More than half of company directors believe labour quality and capability is the biggest barrier to New Zealand's economic performance.

The Institute of Directors (IoD) and ASB's 2018 Director Sentiment Survey found 61 per cent of respondents thought the labour force had tightened significantly and firms were finding it harder to find the "right person" for the job.

Confidence that New Zealand's economic performance would improve over the next 12 months was also low among the 936 directors who took part in the survey.

Just 17 per cent said they expected economic performance would improve in the next year.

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The survey's biggest increase was among those who were pessimistic about the economy.

Forty-three per cent said they expected a decline in economic performance, up from 16 per cent last year, while 40 per cent expected it to remain unchanged.

It was the first time since the annual survey started in 2014 that more directors said they expect performance to weaken rather than strengthen.

Nick Tuffley, ASB chief economist, said the survey was one of a number in recent months that reflected falling business confidence.

"However, at a high level, the global growth outlook remains firm and supportive of the New Zealand export sector and, domestically, a number of supports remain in place. Weak business confidence risks holding back investment by businesses," Tuffley said.

A survey last month of more than 400 Kiwi exporters found them largely optimistic despite tensions around international trade.

More than half of the respondents (52 per cent) of the 2018 ExportNZ DHL Export Barometer said they had experienced increased international orders, while 60 per cent were optimistic that overseas orders would increase in the next year.

With focus shifting towards the Future of Work, 66 per cent of directors saying their boards had discussed the impact of technology, automation and artificial intelligence.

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Felicity Caird, IoD governance leadership centre general manager, said boards have a key role in strategic talent management.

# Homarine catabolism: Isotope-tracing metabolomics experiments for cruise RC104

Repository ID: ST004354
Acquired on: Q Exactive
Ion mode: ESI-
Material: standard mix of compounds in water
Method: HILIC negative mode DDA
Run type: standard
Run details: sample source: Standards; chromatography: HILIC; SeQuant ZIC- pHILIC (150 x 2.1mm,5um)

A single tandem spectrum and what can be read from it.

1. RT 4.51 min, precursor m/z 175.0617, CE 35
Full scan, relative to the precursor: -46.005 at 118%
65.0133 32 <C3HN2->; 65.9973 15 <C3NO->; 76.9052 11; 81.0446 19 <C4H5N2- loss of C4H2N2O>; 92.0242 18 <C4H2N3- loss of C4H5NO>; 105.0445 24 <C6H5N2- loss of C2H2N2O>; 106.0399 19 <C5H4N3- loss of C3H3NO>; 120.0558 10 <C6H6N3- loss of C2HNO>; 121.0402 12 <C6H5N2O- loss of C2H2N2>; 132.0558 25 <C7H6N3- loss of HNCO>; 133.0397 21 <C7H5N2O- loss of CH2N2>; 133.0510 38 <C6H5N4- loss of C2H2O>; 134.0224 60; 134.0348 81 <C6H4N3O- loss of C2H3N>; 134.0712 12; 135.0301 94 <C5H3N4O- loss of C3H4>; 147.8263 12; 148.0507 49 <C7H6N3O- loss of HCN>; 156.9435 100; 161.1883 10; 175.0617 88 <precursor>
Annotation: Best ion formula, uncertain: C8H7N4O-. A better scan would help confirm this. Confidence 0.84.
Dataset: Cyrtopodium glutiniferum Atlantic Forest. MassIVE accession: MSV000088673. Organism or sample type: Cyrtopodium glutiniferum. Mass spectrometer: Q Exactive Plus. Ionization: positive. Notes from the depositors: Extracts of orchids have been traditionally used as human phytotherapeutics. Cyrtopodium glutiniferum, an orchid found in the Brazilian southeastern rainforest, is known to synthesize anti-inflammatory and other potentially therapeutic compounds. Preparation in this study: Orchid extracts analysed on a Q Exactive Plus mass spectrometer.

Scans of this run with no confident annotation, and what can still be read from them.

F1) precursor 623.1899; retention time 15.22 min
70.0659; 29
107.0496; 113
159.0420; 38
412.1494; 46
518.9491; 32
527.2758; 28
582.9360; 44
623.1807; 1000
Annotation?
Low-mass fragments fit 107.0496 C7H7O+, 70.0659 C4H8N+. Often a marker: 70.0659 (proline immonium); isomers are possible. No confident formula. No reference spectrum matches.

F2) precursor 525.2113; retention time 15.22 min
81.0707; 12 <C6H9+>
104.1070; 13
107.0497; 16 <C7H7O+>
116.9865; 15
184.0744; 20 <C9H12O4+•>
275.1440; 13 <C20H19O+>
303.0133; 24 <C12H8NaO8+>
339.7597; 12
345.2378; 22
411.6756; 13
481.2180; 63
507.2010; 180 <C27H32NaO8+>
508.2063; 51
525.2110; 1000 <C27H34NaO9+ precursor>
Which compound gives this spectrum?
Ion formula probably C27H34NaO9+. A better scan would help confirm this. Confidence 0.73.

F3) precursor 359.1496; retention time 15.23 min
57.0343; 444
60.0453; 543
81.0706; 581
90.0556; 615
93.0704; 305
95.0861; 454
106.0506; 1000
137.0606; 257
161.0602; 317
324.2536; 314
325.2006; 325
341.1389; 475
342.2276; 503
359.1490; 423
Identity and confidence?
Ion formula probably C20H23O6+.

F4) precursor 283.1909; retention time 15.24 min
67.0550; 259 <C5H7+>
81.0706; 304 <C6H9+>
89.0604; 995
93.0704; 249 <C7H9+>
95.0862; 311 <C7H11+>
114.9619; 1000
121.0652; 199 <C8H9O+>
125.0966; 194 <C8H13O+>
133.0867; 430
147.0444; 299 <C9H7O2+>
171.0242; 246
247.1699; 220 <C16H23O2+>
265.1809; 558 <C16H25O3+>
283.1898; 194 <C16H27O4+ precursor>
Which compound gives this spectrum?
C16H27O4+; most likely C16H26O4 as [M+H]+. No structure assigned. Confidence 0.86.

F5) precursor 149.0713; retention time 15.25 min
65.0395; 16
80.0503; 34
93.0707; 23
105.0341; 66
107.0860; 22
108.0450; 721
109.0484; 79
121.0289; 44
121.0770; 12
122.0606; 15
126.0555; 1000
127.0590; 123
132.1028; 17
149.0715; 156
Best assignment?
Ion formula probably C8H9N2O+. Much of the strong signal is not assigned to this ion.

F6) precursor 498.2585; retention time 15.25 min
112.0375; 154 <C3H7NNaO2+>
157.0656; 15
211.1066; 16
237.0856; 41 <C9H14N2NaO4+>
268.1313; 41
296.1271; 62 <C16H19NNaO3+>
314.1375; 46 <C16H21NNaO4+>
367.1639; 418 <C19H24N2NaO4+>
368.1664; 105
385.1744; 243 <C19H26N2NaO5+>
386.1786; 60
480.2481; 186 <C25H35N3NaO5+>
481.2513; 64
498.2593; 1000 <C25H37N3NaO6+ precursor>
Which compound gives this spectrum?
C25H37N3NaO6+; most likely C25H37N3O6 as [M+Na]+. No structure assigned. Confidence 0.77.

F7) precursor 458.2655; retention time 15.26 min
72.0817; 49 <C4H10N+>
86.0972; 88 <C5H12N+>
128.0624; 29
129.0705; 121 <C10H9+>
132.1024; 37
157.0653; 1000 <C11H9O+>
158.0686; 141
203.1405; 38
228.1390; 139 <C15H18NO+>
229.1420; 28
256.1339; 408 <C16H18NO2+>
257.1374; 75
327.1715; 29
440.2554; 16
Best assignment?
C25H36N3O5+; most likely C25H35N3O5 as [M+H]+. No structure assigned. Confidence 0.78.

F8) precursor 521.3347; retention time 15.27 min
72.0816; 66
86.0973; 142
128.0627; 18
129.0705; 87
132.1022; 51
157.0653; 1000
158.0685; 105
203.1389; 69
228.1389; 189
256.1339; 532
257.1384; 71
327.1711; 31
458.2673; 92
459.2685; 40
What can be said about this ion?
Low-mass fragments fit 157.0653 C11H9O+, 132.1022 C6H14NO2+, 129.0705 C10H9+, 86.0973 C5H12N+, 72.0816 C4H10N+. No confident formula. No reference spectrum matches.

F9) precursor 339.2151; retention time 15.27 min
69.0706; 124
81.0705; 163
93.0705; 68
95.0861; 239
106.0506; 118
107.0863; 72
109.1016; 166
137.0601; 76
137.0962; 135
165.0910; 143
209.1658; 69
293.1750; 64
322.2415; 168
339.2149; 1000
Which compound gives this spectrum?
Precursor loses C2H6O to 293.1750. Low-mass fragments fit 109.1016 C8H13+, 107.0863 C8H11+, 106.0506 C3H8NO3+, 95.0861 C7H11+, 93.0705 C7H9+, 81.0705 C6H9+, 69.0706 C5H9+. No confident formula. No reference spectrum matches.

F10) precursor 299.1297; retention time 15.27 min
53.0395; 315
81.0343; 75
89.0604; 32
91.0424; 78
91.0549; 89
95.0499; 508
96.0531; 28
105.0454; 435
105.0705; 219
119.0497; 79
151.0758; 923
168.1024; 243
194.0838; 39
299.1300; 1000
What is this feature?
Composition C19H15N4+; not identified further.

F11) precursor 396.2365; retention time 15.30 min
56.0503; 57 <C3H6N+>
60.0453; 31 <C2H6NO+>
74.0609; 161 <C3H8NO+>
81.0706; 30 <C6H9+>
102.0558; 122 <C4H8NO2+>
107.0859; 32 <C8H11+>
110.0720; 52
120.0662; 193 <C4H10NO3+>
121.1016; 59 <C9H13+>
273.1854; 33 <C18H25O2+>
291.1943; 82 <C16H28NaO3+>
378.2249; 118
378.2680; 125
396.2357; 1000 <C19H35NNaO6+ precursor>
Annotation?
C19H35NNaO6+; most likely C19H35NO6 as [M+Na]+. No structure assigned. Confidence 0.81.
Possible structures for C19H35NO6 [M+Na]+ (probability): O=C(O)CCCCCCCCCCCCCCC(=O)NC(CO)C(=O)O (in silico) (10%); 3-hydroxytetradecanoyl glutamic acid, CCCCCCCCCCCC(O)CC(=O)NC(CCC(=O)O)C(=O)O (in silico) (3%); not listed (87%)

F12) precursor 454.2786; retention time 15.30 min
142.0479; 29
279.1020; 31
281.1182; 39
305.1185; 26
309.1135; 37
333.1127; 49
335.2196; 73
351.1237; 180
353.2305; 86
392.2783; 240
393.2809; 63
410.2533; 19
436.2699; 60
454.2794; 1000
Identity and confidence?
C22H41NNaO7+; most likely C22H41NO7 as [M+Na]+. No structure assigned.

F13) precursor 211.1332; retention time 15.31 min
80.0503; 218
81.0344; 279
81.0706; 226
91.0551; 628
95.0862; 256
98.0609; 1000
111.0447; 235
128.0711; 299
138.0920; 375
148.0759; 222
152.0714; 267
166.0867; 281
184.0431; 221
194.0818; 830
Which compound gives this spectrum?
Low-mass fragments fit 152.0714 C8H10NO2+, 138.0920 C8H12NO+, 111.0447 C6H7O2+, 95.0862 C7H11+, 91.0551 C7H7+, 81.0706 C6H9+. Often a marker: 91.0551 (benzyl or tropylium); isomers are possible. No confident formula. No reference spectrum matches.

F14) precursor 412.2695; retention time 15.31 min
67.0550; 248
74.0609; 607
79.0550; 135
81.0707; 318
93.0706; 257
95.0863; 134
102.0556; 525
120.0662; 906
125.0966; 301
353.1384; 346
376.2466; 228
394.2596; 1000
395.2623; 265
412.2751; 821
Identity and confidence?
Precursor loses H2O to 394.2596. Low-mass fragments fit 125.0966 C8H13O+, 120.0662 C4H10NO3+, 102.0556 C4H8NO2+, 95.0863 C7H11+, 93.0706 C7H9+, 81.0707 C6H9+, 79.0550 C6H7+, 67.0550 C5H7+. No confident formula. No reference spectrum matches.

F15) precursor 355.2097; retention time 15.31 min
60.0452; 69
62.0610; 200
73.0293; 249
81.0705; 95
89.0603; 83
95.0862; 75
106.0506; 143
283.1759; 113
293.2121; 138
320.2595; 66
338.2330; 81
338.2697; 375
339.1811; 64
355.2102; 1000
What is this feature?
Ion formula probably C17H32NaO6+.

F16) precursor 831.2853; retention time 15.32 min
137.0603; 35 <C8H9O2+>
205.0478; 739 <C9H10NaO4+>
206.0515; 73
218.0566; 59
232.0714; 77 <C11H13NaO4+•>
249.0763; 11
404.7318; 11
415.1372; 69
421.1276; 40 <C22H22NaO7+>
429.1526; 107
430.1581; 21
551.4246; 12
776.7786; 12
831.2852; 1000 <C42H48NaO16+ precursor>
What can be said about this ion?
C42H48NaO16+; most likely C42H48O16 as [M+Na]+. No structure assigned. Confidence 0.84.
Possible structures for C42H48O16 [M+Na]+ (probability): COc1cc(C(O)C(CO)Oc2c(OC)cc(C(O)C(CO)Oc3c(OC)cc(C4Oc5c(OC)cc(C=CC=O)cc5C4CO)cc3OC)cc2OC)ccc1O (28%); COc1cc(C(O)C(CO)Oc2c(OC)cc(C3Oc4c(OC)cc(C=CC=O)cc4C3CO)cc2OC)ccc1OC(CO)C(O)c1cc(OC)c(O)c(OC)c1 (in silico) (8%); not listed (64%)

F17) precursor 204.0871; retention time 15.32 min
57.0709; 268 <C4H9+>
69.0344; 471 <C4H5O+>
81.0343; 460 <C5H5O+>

"It's good to see that 66 per cent of directors said their boards had discussed the impact of technology, automation or artificial intelligence on their organisation in the last 12 months," Caird said.

"As new technologies change the way we work, the way that organisations are led and governed is also evolving. It's critical that organisations ensure that they have the necessary capability to deliver future strategy."

But while the future may have been discussed, just 33 per cent of directors said they thought their board was equipped with the right capability to lead their organisation's digital future.

According to the survey, more boards had assessed ethics risks since last year — up from 44 per cent to 55 per cent.

Thirty-nine per cent of directors said their boards had discussed sexual harassment in the workplace, but more than a third hadn't.

"This is a positive development, although more work is still needed," Caird said.

"By building good conduct into their business models, boards will focus on long-term sustainability, good customer and shareholder outcomes, and a healthy culture for staff."

The online survey of IoD members was taken in late September to early October.